Editorial selections from Secession
Accompanied by editors Kenneth Burke, John Brooks Wheelwright, and Matthew Josephson (often operating under the nom de plume Will Bray), Secession moved in upredictable directions over the eight installments of its premeditated two-year run. Munson writes:
Beyond a two year span, observation shows, the vitality of most reviews is lowered and their contribution, accomplished, becomes repetitious and unnecessary. Secession will take care to avoid moribundity. (Secession no. 1, 25)
from Secession no. 2, 32:
Secession aims to be neither a personal nor an anthological magazine, but to be a group organ. It will make group-exclusions, found itself on a group-basis, point itself in a group-direction, and derive its stability and correctives from a group. True, is has as yet no detailed manifesto and no organized group behind it. Its writers are scattered all over th world and have no common headquarters or generally sanctioned plans. Yet if one examines the writings of Kenneth Burke, Malcolm Cowley, E. E. Cummings, Foster Damon, Mark Turbyfill, the first two numbers of Secession, it is clear, I think, that there is a sizable corps of young American writers working substantially in the same direction, battling with similar problems, and achieving results which can be assembled in a fairly homogeneous review. Secession exists unreservedly for these and their kin.
from Secession no. 4, 30:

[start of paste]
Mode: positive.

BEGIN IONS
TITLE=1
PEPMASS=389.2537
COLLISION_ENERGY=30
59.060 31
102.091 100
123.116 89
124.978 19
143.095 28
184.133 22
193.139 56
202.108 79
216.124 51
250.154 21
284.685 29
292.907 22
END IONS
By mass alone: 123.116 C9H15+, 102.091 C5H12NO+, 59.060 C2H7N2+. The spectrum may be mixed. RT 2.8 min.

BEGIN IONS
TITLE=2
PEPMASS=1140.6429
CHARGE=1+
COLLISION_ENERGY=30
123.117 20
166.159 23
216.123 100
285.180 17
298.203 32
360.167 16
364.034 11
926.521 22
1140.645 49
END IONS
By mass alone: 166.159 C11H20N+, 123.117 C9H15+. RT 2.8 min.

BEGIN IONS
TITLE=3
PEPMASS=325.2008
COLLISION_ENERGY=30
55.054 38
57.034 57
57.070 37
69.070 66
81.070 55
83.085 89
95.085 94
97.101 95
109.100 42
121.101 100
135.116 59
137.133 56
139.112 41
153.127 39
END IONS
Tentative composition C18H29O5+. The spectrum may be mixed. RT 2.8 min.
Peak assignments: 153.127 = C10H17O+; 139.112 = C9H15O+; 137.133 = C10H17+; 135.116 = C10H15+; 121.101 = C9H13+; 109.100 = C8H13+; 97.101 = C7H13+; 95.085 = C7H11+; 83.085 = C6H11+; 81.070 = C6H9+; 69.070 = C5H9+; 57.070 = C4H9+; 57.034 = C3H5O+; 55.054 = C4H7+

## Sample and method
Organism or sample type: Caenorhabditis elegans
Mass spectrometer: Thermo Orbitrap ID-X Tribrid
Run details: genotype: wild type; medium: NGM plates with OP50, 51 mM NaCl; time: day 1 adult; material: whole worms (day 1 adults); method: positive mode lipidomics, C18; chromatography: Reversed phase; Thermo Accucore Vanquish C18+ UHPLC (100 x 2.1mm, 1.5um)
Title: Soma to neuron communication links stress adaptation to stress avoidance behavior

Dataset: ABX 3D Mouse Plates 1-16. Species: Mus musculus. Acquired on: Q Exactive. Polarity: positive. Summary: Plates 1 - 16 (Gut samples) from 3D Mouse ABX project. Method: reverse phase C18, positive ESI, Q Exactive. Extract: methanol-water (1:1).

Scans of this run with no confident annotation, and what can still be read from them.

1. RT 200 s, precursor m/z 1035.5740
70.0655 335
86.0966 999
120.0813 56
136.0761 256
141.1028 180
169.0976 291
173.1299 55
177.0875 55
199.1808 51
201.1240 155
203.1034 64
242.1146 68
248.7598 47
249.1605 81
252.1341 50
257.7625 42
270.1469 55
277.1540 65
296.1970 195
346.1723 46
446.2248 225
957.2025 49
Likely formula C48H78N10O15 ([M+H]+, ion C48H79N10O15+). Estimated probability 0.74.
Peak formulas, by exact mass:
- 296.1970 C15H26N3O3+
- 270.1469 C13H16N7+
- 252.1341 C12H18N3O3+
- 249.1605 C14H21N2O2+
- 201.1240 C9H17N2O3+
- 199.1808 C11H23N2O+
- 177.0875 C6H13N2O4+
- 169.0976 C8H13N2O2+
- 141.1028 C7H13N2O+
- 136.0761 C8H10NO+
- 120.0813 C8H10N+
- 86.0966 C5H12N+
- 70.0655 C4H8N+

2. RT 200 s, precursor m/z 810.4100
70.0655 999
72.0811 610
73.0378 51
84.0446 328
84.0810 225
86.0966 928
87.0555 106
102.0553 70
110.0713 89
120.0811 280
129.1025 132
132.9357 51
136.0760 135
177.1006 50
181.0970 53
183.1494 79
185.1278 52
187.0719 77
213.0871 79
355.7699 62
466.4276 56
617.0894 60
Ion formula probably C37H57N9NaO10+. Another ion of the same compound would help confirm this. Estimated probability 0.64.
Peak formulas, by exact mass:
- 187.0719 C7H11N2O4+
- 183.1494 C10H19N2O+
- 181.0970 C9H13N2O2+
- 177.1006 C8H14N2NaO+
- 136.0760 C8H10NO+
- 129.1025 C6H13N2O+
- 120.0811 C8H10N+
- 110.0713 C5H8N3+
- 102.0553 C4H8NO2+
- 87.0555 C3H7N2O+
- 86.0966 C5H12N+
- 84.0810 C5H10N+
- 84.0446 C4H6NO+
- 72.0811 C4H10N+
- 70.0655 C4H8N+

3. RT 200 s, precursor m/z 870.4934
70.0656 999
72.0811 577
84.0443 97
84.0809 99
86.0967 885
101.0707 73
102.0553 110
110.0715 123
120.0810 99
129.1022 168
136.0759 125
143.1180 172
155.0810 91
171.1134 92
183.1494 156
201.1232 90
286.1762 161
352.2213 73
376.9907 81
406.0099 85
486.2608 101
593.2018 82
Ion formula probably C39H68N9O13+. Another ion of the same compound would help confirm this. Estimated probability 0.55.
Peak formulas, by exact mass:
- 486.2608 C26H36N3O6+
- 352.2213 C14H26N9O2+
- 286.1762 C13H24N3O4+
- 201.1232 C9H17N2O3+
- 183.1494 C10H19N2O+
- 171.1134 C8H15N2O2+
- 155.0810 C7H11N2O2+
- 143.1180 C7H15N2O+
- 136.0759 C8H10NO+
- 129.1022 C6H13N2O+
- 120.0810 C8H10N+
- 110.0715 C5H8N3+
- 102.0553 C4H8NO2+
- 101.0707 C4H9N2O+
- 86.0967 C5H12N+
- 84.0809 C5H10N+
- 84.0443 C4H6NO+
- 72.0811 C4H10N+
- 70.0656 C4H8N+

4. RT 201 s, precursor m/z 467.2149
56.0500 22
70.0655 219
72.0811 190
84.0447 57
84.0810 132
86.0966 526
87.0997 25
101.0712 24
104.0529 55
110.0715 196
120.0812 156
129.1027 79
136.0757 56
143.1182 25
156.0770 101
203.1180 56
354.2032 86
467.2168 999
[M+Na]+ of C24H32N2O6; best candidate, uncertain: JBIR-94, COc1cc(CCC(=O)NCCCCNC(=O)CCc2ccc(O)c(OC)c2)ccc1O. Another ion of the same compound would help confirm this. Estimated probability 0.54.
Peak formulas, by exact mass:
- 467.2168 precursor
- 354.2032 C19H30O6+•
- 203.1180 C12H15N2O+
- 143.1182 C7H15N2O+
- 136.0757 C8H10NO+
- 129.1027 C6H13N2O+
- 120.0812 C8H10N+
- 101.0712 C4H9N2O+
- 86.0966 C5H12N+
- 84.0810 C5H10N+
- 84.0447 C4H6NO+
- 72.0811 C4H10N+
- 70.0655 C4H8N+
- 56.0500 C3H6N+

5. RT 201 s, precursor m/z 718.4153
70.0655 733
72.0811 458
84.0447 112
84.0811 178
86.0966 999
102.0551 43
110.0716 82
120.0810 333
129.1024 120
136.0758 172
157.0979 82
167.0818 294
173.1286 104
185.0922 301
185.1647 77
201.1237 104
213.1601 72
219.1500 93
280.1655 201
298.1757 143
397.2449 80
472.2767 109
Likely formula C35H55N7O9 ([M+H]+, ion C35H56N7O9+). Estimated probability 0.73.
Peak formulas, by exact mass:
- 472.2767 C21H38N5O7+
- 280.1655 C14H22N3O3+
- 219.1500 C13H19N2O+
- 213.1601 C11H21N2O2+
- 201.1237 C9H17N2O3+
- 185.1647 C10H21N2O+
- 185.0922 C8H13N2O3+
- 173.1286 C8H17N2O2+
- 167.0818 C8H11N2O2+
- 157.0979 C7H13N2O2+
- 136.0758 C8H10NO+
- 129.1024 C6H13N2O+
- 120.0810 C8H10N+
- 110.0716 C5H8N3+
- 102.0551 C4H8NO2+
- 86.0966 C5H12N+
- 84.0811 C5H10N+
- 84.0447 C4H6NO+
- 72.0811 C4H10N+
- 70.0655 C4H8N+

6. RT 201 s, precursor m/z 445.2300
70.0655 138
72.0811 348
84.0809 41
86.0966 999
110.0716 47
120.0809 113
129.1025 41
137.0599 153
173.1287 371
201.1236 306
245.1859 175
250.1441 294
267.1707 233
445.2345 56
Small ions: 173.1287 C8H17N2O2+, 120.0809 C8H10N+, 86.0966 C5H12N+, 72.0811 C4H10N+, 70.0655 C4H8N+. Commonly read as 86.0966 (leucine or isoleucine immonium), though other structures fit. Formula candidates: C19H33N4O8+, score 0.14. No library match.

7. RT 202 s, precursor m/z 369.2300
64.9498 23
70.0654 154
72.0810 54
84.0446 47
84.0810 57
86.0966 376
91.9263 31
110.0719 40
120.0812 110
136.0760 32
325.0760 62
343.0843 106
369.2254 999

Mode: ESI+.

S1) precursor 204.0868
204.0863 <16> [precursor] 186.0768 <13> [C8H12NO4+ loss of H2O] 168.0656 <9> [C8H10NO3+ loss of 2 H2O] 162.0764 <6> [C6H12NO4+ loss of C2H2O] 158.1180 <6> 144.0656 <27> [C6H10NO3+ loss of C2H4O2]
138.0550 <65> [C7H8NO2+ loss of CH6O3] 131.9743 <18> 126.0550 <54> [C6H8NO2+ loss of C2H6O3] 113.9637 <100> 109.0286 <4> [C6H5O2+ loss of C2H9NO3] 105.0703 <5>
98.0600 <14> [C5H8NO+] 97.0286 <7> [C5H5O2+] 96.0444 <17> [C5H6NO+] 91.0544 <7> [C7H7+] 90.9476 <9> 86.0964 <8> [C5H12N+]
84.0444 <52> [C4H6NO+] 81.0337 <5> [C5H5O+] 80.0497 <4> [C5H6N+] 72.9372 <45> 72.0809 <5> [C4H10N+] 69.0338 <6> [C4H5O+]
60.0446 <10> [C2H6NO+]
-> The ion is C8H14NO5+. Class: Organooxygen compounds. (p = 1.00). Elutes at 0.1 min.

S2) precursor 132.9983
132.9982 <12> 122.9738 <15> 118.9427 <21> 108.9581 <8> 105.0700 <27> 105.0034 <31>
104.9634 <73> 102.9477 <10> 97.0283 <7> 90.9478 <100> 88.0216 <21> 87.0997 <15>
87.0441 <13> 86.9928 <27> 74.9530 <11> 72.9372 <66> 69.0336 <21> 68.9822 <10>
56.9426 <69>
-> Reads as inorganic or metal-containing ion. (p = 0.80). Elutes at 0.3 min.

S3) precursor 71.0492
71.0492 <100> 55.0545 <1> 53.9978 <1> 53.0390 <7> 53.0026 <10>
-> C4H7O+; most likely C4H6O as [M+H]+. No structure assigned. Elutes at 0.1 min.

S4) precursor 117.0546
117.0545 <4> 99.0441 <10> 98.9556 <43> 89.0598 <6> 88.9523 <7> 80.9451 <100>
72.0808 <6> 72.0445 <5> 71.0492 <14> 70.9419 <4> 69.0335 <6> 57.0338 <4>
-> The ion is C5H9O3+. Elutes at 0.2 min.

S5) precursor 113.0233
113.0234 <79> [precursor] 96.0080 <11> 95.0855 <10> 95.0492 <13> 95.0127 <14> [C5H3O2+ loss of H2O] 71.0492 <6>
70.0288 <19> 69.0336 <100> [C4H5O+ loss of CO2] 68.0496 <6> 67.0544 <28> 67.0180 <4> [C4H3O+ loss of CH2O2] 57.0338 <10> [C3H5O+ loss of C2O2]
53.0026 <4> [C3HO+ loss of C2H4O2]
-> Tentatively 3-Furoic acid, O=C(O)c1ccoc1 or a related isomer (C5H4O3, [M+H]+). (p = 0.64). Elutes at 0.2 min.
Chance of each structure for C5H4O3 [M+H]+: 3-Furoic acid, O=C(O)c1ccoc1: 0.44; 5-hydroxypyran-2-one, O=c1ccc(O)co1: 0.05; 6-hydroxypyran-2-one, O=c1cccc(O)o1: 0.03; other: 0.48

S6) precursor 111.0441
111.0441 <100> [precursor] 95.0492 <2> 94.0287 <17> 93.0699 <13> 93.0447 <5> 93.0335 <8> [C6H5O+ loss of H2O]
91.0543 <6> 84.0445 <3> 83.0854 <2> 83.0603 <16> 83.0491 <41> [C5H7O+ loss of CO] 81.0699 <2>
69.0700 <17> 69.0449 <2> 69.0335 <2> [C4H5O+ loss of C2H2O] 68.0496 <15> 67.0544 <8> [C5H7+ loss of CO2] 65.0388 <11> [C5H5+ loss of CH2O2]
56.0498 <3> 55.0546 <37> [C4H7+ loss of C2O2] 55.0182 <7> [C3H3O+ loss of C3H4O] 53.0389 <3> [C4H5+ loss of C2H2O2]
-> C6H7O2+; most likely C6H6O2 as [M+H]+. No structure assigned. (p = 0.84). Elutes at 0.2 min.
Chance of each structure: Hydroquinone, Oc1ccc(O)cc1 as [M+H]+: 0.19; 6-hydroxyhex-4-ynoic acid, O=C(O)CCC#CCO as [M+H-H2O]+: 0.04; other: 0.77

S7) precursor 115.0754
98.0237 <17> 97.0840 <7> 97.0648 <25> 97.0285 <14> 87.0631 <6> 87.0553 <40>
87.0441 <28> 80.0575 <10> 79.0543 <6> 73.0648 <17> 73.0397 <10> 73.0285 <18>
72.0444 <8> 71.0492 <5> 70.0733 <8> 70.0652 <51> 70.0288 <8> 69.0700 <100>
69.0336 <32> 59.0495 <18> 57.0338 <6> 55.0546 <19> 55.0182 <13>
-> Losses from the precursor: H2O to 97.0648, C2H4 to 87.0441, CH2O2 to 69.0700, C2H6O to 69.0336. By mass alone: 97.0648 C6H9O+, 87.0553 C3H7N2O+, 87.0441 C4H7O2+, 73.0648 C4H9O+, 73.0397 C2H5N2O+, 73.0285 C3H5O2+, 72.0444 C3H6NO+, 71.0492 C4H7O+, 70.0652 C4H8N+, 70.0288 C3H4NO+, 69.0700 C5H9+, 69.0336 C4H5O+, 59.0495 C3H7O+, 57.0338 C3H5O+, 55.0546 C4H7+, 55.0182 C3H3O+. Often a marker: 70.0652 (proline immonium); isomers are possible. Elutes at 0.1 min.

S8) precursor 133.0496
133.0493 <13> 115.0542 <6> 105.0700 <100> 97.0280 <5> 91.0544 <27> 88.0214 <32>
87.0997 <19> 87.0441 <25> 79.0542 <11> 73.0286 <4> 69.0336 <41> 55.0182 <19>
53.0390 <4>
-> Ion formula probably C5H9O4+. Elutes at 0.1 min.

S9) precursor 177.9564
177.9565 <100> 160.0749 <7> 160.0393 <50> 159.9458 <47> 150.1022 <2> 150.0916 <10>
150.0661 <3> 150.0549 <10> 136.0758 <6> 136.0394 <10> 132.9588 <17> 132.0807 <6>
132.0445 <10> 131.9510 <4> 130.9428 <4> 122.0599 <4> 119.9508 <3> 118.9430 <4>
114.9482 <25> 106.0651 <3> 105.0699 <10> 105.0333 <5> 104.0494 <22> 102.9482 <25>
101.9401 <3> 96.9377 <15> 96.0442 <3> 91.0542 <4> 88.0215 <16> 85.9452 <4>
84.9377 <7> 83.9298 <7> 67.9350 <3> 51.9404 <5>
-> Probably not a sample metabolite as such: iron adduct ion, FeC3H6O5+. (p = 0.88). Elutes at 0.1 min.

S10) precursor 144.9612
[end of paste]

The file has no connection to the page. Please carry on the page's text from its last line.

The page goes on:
For secession is not revolt. It is rather a resignation from a milieu whose objects are other than ours. It is an unemotional sloughing-off by writers who profit by the gains of that milieu, but have never been bound to it. It is, in essence, a prompt deviation into immediate esthetic concerns. Our warfare is not denying, but tangential.
from Secession no. 5, 26:
Every man, it is prophesied, must eventually become his own brewer. Certainly, every man must already import his own art from Central Europe. The Dial, as official importer, lands too many dead fish .... Portrait of Richard Strauss by Max Liebermann (geboren 1847, now President of the Berlin Academy of Arts), Richard Specht on Schnitzler, Stefan Zweig on Dickens .... we produce this sort of stuff in vast quantities on this side, too. I recommend as a counter-irritant the Hungarian activist review, MA, edited by Ludwig Kassák. MA excels in experimental typographical composition, reproduces the latest work of Moholy-Nagy, Raoul Haussmann, Jacques Lipshitz, Picabia, Van Doesburg, Mondrian, Gleizes, Léger, Tatlin, Viking Eggeling, Man Ray, the Russian constructivists, and photographs of beautiful bridges, machines, and New York, and publishes translations from the avant-garde writers — in Germany, France, Russia and America, the last being represented so far by Malcolm Cowley, Gorham B. Munson, and William Carlos Williams.
from Secession no. 6, 19:
Mr. Frank Shay complains that the size and shape of Secession make it too easy for his customers to “lift” copies from his shop. While we are proud to have a circulation among thieves, we beg our impecunious patrons to divert their activities to Brentano’s, who are better able to stand the loss.